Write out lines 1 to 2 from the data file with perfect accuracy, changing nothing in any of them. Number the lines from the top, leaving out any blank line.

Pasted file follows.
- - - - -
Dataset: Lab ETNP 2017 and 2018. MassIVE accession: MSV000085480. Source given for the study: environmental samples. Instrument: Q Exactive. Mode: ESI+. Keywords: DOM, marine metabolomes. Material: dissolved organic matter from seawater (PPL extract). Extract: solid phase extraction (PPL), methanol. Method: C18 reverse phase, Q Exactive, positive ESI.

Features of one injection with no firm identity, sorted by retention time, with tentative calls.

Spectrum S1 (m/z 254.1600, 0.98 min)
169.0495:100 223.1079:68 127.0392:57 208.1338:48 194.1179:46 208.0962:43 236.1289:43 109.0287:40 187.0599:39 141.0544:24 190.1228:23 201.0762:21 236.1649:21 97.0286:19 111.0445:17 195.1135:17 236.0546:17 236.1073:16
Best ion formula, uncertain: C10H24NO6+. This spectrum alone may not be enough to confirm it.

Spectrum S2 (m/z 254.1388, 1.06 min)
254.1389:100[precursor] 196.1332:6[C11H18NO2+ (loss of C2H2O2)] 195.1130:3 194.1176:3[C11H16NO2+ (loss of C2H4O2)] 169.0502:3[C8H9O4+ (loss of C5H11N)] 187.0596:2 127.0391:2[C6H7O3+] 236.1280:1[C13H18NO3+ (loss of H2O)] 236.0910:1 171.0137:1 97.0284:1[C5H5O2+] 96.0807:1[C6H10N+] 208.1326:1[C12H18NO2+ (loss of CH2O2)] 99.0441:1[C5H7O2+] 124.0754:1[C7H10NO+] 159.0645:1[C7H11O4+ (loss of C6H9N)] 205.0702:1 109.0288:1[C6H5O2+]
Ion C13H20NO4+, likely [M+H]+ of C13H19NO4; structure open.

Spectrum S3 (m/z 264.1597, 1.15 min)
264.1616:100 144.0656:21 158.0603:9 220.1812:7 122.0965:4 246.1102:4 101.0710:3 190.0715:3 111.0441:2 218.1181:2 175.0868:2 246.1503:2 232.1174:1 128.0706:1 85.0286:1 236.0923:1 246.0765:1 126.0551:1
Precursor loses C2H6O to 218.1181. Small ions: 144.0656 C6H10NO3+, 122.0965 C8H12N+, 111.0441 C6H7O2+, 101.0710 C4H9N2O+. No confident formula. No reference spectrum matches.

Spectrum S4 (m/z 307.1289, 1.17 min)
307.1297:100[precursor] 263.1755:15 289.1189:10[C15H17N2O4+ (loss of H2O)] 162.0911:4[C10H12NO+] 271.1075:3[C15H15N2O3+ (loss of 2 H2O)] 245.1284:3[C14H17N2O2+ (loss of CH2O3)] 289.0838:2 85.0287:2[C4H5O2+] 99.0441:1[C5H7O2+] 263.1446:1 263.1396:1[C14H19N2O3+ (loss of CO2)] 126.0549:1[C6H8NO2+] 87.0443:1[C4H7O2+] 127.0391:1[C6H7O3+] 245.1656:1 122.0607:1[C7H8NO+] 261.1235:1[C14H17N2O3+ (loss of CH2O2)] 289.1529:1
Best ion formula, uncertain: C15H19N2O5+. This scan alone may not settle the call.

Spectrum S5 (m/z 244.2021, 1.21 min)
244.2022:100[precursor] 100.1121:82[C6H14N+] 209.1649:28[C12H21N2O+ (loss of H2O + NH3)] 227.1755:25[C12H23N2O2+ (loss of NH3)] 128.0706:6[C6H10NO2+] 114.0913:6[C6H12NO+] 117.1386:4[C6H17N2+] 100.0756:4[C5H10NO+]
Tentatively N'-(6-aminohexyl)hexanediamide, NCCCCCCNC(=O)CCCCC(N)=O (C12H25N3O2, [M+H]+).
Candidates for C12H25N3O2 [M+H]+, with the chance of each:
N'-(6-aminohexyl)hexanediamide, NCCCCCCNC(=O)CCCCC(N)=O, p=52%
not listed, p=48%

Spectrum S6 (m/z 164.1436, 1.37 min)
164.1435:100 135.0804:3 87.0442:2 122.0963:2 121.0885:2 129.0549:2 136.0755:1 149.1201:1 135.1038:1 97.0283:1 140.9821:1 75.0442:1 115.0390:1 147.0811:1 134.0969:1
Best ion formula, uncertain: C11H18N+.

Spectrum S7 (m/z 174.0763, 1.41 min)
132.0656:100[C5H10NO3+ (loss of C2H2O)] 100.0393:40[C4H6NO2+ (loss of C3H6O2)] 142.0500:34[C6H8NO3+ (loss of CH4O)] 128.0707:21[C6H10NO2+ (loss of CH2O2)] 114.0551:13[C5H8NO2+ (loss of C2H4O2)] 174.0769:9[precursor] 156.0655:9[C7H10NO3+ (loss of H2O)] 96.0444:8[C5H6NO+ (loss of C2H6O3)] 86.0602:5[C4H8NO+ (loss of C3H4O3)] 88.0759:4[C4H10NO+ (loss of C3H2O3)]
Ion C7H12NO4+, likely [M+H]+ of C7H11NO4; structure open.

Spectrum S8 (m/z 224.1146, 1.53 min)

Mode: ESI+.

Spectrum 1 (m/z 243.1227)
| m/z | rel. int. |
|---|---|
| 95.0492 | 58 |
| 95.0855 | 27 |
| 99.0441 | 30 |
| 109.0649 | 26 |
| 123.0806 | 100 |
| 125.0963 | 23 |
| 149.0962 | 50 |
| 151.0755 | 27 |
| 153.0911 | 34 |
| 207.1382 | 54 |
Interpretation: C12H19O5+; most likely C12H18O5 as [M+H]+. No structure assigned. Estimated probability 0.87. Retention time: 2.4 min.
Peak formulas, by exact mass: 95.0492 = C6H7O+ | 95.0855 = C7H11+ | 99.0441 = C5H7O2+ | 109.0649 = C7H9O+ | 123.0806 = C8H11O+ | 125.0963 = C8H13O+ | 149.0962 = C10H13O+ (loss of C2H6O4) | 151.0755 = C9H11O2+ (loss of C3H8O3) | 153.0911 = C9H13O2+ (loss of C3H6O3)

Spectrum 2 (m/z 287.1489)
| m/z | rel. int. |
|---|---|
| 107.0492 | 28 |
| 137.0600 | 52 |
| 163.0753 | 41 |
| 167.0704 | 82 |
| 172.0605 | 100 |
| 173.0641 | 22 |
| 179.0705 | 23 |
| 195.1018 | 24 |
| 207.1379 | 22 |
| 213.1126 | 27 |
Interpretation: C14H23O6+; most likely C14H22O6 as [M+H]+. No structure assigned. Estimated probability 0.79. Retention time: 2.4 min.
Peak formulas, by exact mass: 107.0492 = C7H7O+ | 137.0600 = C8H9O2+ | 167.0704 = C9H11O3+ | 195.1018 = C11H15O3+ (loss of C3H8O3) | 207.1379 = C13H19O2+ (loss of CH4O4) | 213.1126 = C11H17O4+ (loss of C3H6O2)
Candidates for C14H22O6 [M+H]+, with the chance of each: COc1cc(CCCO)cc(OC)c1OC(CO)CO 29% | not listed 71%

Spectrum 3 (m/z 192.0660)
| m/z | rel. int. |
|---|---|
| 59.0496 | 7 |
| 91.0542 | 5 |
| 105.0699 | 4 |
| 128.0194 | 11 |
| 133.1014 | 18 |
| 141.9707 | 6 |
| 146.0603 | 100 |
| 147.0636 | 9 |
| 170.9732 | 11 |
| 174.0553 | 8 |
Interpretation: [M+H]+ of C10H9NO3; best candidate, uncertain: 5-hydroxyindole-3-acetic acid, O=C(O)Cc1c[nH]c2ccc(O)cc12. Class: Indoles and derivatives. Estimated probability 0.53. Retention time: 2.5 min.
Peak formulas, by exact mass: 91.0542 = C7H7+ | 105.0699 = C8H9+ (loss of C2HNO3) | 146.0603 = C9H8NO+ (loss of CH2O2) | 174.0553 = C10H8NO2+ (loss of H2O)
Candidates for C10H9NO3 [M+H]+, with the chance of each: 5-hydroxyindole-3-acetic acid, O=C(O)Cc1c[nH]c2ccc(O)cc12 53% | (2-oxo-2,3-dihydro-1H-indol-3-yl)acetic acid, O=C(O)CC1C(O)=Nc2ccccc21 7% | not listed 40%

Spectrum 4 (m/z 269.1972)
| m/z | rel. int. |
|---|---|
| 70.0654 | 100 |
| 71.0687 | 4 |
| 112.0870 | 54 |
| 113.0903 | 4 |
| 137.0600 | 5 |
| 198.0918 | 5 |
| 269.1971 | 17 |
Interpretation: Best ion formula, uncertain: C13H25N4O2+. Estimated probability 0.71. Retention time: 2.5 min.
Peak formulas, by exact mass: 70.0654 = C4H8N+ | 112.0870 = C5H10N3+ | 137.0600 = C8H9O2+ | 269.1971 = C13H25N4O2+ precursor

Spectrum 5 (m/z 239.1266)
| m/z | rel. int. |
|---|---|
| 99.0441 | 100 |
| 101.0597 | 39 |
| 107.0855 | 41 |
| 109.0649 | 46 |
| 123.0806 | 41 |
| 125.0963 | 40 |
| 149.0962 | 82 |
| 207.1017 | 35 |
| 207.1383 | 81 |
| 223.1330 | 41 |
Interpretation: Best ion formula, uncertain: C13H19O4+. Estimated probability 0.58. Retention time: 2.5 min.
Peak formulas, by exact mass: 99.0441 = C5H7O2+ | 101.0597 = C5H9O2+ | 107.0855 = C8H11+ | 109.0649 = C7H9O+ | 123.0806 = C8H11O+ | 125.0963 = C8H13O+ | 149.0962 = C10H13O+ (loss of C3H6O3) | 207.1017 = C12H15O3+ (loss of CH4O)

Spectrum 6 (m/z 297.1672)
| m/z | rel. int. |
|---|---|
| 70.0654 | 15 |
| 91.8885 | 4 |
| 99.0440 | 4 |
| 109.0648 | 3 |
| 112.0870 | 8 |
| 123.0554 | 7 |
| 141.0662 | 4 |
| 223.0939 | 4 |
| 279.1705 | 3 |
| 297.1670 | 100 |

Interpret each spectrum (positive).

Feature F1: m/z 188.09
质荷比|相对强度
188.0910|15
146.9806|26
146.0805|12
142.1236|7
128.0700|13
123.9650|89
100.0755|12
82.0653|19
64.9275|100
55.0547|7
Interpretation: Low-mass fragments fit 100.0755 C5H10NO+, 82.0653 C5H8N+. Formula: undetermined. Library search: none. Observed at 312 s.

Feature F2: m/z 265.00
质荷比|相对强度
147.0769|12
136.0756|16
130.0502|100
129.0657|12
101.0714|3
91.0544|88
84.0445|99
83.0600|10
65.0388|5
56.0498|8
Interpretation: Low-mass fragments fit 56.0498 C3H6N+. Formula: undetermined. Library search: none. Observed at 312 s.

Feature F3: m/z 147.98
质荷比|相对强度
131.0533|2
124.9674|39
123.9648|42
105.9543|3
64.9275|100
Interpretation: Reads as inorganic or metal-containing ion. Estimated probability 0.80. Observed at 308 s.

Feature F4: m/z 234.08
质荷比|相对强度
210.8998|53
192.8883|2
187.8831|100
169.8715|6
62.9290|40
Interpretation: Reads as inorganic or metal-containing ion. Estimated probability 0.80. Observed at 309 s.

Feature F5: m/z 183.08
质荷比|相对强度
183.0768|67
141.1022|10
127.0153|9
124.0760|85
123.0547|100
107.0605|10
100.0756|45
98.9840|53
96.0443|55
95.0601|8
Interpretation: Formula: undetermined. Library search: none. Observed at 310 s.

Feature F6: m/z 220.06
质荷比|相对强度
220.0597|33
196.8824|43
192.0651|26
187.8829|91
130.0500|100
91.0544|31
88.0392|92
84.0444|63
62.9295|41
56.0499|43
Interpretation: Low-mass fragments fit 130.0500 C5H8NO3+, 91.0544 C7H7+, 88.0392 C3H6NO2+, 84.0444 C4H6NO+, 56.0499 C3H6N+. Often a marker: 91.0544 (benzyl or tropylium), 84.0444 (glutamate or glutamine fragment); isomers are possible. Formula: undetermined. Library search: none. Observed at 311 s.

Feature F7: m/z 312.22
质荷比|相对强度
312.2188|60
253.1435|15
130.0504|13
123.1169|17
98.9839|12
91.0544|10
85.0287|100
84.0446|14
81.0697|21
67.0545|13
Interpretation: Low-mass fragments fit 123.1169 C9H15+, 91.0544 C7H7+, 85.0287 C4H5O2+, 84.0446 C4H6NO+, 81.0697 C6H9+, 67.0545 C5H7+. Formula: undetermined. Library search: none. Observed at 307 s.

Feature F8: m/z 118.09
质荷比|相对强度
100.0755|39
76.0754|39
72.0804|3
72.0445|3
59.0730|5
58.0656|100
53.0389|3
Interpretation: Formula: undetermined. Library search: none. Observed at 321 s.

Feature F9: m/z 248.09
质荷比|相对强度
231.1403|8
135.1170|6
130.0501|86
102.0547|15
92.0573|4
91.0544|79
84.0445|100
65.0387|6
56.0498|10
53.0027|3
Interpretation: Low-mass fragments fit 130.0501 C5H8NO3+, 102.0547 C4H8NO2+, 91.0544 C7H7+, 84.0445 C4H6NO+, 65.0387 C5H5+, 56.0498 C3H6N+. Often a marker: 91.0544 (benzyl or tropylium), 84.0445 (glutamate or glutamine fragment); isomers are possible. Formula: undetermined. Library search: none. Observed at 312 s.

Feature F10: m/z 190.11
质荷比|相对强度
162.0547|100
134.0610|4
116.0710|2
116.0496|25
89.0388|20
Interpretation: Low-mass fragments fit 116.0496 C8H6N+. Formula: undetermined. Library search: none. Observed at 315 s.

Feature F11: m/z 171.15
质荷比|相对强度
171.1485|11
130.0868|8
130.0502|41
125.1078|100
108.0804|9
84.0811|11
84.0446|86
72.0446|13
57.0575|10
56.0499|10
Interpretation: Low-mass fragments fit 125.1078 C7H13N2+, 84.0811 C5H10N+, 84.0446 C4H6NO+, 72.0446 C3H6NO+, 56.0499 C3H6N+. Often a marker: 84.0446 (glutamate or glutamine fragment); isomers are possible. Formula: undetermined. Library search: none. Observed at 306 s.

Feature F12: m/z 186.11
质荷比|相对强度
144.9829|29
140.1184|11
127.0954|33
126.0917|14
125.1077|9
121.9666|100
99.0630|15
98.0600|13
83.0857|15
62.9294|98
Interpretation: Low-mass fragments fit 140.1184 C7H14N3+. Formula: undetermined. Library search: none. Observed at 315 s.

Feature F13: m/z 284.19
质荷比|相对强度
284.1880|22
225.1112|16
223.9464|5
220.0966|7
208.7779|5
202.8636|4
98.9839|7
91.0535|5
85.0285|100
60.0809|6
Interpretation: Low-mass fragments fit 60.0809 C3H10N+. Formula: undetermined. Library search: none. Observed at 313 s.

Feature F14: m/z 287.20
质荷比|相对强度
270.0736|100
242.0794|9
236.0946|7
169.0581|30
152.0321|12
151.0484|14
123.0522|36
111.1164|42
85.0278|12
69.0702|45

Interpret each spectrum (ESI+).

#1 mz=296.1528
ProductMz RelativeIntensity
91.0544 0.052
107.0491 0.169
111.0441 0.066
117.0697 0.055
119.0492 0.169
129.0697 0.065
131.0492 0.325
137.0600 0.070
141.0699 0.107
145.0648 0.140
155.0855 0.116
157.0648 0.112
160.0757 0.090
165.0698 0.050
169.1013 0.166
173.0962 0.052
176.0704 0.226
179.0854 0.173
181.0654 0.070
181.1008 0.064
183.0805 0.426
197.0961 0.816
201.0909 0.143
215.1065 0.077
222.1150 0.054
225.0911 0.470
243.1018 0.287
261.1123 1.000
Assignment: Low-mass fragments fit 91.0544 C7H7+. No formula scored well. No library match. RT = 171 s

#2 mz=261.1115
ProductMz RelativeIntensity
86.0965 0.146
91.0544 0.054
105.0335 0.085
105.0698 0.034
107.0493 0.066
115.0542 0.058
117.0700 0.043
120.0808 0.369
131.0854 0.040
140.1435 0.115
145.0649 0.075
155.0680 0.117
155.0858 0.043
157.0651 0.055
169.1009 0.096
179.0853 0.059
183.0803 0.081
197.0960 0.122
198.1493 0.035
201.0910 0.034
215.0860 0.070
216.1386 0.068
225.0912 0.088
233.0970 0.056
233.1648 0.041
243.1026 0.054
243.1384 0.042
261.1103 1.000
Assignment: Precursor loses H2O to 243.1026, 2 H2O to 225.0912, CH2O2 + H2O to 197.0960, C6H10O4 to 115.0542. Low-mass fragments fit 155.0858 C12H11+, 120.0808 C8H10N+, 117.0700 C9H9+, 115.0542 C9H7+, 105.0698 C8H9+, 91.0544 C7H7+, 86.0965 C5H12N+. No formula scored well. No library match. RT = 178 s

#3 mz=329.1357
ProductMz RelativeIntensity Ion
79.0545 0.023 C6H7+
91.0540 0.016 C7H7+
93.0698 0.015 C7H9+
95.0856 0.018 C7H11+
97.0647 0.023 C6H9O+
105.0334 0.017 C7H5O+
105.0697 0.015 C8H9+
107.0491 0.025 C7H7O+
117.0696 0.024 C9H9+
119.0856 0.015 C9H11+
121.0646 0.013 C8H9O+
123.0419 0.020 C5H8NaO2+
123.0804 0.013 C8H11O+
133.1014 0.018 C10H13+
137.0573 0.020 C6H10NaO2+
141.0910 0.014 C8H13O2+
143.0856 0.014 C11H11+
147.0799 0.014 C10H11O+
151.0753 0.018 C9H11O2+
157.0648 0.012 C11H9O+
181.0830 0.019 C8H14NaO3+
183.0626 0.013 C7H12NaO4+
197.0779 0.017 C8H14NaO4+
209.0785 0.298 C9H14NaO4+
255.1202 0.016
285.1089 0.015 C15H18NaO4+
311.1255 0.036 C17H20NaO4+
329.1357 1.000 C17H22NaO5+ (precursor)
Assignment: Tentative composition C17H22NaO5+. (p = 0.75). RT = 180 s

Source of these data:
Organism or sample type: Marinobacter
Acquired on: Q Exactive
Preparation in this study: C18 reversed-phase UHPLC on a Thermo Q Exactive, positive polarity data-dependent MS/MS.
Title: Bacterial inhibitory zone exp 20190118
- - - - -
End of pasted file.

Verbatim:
Dataset: Lab ETNP 2017 and 2018. MassIVE accession: MSV000085480. Source given for the study: environmental samples. Instrument: Q Exactive. Mode: ESI+. Keywords: DOM, marine metabolomes. Material: dissolved organic matter from seawater (PPL extract). Extract: solid phase extraction (PPL), methanol. Method: C18 reverse phase, Q Exactive, positive ESI.

Features of one injection with no firm identity, sorted by retention time, with tentative calls.